fresh wind and bright sky

there is a sharp pain in my left ribs that shocks me when i bend forward. this can’t be good, but how do you put a band-aid on a rib?

i like to ignore things.

isn’t it funny what scares you?

do you ever find yourself apologizing just to make the other person feel better? do you ever want to stick a fork in your forearm just to snap out of it?

my childhood wasn’t bad, it was interesting. my brother got sick and had a Make-A-Wish. he chose a shopping spree. when he died, most of his things became mine. coincidentally, adults like to buy presents for kids whose siblings have just died, so i had both a bedroom and a “toy room.” the eldest daughter of our pastor told me all the other kids hated me because i had so much stuff. i was 10.

today the radio said it was the first day of fall which i believed because i was wearing pants. fall feels like a Wilco song you want to live. summer sometimes feels like a video game you can’t win.

the year i was told no one liked me, i played my brother’s Sega Genesis every single day. Aladdin was my favorite game, but i never beat it. i would get to the very end and lose. eventually, i stopped trying.

quitting takes just about as much courage as starting.

my firsts months in NYC were lonely, somber, and cold. so fucking cold. i was working 2 days a week, barely able to navigate, and regretting the move. so, i scraped together spare change and booked an appointment with the nearest acupuncturist. Sherry’s studio is near the water, sandwiched between decorative-twig-selling boutiques and Michelin restaurants. unlike my former practitioners, sherry is all business: what’s wrong with you? how many hours do you sleep? how’s your poop? i was anticipating warmth, sage, and comfort in the form of “i understand how you feel, pumpkin. everything is going to be okay.” instead, i got poked and scooted out the door with advice like “drink less tequila, eat something green, and stay away from milk.” no fun Sherry, i called her.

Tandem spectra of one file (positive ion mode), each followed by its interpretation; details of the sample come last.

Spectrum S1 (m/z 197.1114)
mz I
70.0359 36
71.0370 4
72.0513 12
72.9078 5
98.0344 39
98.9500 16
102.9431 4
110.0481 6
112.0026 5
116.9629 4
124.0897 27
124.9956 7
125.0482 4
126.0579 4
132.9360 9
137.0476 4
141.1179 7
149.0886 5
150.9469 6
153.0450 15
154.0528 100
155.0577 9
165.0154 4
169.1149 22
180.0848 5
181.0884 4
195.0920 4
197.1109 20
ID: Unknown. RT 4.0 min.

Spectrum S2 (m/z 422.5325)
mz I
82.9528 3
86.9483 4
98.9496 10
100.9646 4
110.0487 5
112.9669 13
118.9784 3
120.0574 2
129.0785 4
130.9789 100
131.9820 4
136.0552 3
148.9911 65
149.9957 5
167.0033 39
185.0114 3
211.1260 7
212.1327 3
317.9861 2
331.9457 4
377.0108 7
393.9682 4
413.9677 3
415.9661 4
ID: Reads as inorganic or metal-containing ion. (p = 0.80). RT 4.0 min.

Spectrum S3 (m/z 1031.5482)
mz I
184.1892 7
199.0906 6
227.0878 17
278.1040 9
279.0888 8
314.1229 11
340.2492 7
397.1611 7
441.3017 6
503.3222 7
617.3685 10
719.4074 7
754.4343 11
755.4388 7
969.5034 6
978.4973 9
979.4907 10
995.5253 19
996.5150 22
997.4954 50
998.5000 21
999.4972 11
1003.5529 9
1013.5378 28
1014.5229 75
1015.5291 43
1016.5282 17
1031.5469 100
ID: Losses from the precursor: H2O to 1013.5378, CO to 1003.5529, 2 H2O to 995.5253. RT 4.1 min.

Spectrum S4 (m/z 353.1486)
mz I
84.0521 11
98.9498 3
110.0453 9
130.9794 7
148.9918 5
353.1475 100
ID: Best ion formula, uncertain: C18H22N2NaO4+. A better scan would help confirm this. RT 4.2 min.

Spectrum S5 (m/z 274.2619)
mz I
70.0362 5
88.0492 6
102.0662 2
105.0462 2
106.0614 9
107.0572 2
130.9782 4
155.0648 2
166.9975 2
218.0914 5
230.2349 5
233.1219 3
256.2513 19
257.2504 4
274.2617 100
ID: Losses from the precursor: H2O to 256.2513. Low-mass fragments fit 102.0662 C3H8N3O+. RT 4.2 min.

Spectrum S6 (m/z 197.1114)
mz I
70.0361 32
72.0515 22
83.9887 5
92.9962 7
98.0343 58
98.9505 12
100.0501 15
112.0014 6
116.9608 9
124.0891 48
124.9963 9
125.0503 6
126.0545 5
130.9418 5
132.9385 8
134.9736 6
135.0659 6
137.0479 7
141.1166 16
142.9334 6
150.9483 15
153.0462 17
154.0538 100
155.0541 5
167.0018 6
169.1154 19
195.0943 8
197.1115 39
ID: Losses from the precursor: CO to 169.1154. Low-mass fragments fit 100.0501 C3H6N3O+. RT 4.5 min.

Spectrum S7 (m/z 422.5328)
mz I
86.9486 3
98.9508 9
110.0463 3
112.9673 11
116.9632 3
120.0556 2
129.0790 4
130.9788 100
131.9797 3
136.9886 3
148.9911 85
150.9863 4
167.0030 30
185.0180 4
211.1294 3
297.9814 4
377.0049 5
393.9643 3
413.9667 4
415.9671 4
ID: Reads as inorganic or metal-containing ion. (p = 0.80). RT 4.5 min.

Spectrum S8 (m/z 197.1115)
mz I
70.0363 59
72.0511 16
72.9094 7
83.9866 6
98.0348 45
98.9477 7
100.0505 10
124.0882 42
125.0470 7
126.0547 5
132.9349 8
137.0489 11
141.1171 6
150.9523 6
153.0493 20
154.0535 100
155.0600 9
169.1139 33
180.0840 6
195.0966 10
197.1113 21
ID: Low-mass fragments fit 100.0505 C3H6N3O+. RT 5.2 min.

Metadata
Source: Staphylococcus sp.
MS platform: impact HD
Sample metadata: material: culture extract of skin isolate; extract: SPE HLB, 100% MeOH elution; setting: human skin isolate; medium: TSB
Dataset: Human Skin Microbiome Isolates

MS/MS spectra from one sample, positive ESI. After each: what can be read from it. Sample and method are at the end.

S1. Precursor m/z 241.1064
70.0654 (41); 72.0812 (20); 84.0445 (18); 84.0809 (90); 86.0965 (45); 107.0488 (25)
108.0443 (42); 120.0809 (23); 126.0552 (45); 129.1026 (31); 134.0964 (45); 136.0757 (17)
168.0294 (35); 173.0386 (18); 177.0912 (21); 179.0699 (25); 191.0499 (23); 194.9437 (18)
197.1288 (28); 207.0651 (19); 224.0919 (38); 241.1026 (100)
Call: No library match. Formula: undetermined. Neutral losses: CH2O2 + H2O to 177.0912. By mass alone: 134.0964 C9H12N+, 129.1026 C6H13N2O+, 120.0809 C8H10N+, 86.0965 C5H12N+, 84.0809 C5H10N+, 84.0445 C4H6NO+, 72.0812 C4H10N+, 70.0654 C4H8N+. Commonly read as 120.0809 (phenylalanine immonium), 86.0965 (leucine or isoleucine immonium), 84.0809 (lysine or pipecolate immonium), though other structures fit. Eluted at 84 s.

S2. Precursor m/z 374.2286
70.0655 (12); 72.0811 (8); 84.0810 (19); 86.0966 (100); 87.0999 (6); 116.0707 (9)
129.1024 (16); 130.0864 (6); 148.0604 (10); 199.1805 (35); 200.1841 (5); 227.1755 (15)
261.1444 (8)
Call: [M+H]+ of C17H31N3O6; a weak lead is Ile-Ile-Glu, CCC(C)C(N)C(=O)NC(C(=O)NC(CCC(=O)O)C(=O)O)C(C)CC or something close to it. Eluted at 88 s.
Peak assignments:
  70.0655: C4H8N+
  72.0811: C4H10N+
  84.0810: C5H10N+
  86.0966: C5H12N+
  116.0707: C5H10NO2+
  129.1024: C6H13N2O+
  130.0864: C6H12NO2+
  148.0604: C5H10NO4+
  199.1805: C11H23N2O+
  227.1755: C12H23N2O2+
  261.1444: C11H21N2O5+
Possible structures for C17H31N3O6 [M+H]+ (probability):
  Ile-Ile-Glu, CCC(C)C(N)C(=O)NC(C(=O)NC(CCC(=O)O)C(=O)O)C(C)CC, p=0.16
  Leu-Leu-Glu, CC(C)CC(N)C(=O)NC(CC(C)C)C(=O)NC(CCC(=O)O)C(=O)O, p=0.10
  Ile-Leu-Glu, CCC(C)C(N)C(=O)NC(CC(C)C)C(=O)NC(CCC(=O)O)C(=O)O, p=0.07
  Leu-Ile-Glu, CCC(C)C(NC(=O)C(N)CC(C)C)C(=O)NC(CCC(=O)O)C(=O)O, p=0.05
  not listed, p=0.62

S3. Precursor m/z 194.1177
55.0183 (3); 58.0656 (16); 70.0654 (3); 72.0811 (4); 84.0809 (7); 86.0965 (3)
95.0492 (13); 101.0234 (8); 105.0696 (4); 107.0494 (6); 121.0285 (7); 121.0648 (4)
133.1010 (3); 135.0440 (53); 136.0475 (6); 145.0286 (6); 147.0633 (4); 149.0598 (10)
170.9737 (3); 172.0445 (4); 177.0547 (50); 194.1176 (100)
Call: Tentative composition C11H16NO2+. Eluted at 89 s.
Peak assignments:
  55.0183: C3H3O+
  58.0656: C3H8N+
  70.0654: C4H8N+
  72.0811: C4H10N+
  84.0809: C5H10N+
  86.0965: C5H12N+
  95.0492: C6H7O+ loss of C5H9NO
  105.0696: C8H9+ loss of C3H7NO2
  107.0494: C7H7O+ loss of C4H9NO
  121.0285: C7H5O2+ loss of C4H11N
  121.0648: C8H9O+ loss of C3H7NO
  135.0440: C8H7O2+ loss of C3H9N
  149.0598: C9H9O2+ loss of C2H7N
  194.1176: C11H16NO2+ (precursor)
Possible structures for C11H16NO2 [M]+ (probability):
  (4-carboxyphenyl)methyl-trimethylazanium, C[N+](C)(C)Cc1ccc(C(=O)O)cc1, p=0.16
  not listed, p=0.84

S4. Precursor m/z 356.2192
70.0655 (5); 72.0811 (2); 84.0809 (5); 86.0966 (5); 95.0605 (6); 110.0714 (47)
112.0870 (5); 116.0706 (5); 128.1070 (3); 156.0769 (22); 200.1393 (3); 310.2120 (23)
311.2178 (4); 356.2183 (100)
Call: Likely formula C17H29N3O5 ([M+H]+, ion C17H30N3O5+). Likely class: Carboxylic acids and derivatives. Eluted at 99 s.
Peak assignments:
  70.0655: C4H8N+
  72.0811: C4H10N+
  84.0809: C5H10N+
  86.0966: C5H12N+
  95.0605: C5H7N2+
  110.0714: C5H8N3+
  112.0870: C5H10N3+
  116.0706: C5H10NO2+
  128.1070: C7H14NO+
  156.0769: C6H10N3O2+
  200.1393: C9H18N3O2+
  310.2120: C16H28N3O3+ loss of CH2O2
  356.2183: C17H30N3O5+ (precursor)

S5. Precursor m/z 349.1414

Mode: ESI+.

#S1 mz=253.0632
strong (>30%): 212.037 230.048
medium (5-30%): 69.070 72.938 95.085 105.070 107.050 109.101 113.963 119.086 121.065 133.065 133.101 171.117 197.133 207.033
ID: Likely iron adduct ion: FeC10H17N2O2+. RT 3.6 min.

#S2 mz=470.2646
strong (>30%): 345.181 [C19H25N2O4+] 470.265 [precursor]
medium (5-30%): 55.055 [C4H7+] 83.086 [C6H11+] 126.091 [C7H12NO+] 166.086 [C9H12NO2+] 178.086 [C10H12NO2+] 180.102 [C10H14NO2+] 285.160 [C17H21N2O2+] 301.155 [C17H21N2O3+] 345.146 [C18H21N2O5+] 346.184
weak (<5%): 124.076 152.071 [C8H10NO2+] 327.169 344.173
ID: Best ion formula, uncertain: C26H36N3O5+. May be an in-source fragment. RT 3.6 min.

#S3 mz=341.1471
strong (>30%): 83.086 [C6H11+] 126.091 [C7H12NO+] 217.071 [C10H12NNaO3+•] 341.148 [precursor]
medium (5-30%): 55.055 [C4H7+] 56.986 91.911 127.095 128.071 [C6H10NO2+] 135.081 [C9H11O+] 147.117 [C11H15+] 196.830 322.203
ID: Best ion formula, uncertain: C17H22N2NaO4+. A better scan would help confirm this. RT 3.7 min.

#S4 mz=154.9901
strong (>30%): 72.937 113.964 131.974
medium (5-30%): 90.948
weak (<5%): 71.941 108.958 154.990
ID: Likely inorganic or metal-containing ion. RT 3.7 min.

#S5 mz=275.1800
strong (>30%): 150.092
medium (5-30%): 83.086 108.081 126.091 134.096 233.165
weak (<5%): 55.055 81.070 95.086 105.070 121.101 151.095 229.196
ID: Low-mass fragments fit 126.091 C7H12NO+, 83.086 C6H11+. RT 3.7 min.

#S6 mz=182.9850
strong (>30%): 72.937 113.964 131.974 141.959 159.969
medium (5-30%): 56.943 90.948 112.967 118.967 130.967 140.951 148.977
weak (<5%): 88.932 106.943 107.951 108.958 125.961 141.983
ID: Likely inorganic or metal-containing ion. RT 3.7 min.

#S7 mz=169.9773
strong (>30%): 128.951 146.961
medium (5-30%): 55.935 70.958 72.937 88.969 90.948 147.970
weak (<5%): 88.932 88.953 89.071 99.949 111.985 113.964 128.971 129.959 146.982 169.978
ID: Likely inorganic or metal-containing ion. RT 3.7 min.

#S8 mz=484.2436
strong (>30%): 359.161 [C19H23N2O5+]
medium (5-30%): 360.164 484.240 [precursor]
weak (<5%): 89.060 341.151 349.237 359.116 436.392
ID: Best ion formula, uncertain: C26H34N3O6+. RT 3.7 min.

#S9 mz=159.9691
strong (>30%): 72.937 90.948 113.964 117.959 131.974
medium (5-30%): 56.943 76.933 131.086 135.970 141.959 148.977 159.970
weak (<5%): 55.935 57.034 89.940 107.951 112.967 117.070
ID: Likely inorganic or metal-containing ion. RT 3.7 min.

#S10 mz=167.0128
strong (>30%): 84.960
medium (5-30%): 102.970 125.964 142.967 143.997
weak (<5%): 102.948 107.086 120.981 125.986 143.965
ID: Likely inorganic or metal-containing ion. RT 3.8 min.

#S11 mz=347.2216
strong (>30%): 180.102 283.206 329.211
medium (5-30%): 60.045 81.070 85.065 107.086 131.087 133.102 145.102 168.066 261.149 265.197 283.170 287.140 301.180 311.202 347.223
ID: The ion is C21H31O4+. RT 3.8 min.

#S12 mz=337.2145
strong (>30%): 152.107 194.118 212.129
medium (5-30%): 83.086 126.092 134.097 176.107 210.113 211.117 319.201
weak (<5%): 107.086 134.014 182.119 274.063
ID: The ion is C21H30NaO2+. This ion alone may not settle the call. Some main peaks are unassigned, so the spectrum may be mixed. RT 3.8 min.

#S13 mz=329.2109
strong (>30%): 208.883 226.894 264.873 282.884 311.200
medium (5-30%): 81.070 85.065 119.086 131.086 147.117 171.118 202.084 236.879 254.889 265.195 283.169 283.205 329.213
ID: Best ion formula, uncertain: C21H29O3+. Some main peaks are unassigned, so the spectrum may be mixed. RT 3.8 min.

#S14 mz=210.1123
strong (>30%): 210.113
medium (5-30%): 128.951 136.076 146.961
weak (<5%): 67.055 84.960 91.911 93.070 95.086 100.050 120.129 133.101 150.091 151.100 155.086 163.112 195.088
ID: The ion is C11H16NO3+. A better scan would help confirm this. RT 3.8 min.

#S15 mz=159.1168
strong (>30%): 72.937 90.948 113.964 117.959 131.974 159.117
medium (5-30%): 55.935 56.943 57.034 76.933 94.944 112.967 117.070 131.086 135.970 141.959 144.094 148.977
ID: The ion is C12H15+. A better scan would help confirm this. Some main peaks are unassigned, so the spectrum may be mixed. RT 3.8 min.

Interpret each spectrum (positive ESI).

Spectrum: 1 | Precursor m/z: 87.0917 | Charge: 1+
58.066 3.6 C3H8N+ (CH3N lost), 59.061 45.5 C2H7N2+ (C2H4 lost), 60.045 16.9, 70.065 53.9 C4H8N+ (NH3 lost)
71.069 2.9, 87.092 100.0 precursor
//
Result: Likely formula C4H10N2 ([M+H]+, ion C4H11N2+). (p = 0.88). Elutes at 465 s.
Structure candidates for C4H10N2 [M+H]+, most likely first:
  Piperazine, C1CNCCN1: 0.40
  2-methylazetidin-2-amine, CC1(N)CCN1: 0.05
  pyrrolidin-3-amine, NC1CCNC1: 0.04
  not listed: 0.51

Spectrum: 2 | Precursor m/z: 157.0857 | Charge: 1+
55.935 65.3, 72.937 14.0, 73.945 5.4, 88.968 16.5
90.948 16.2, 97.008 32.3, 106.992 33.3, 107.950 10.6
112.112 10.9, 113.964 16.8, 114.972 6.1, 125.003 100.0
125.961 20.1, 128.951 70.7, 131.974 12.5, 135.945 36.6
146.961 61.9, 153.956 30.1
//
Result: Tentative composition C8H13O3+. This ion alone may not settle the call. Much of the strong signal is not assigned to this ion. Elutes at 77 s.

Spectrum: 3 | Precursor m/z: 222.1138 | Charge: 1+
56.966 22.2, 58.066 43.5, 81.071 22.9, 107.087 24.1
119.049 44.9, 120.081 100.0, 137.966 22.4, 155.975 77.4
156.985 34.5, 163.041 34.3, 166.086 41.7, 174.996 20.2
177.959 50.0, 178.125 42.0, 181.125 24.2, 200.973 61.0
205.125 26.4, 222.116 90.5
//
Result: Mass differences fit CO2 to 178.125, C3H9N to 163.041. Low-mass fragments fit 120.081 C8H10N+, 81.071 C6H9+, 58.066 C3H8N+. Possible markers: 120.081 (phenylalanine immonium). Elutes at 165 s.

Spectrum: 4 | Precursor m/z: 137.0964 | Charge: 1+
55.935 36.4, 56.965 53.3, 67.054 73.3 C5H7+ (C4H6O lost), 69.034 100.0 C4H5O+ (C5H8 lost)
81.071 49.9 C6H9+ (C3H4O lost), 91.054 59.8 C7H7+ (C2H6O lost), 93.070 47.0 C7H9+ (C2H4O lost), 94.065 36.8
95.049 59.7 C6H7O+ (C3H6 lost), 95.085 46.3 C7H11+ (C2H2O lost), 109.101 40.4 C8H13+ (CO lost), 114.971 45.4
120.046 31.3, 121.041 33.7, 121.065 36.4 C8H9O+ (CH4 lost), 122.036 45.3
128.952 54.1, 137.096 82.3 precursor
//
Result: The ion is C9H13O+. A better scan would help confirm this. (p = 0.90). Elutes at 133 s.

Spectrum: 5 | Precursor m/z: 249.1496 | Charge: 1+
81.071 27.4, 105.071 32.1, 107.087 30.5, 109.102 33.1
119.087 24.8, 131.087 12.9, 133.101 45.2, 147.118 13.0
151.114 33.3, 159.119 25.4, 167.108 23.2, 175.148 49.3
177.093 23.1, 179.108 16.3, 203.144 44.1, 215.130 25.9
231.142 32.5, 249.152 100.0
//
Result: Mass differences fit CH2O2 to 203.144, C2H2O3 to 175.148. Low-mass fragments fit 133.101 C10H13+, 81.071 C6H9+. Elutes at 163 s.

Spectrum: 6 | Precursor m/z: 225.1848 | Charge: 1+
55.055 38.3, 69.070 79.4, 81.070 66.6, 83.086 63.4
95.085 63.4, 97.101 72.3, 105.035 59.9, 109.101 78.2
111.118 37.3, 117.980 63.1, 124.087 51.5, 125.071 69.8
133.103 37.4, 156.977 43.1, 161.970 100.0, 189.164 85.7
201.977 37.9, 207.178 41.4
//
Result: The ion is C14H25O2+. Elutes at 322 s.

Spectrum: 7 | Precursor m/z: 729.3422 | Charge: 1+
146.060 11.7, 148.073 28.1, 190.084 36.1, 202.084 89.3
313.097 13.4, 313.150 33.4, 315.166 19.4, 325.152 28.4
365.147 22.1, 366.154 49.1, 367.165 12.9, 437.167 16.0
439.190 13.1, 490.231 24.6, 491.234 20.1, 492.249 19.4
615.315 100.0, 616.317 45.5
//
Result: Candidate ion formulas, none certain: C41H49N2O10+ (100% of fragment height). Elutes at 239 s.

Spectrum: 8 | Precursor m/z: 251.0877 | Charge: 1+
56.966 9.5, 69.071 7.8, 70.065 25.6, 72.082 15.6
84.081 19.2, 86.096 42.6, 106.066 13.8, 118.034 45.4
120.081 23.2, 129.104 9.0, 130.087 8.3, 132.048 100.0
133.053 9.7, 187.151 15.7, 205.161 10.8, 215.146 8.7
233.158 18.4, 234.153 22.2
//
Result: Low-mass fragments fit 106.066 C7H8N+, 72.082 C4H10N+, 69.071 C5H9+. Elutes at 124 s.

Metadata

i returned. again. and again. it was my safe place. eventually, i did stop drinking as much tequila and sometimes i even eat green stuff. the absence of empathy allowed me room to heal.

somethings can be ignored, others apologized for. our Right to heal is not one of them. we entered this world whole, there’s no reason we shouldn’t leave it that way. even if no one likes us.




wake up early. the sun is bright, it’s already 80 degrees. somehow, everyone has the day off. when you meet up— on a patio, in a park— shirts are damp, faces are shiny, everyone needs a drink. that first beer is the best thing you’ve ever tasted. this is summer.

in san diego, everyday is summer. in san francisco, summer is a chance day you don’t need a jacket. in nashville, summer lasts until the humidity smothers you.

i’ve always been a summer person. it means my birthday, it means fireworks and pool parties and long days at the beach. it means reading shitty books and drinking even shittier beers. it means sunburns and sandy sheets. it means freedom and festivals and fun, so much, fun.

i’ve written about this before, the one summer i was living at home at the same time my dad was unemployed. he was always doing something to make me shake my head. he baked boxed chocolate cakes but never iced them. he watched muted UFC fights as he did bicep curls. if i left my morning dishes in the sink, he would put them in my bed. yes, in my bed. his best friend would stop by unannounced and they would talk for hours, my dad sipping a seltzer and Paul vaping, the candy smoke drifting throughout the house.

that was 8 years ago. i shake my head even now.

yesterday was father’s day. there’s no timeline for grief, though i wonder if maybe one year it won’t punch me in the gut.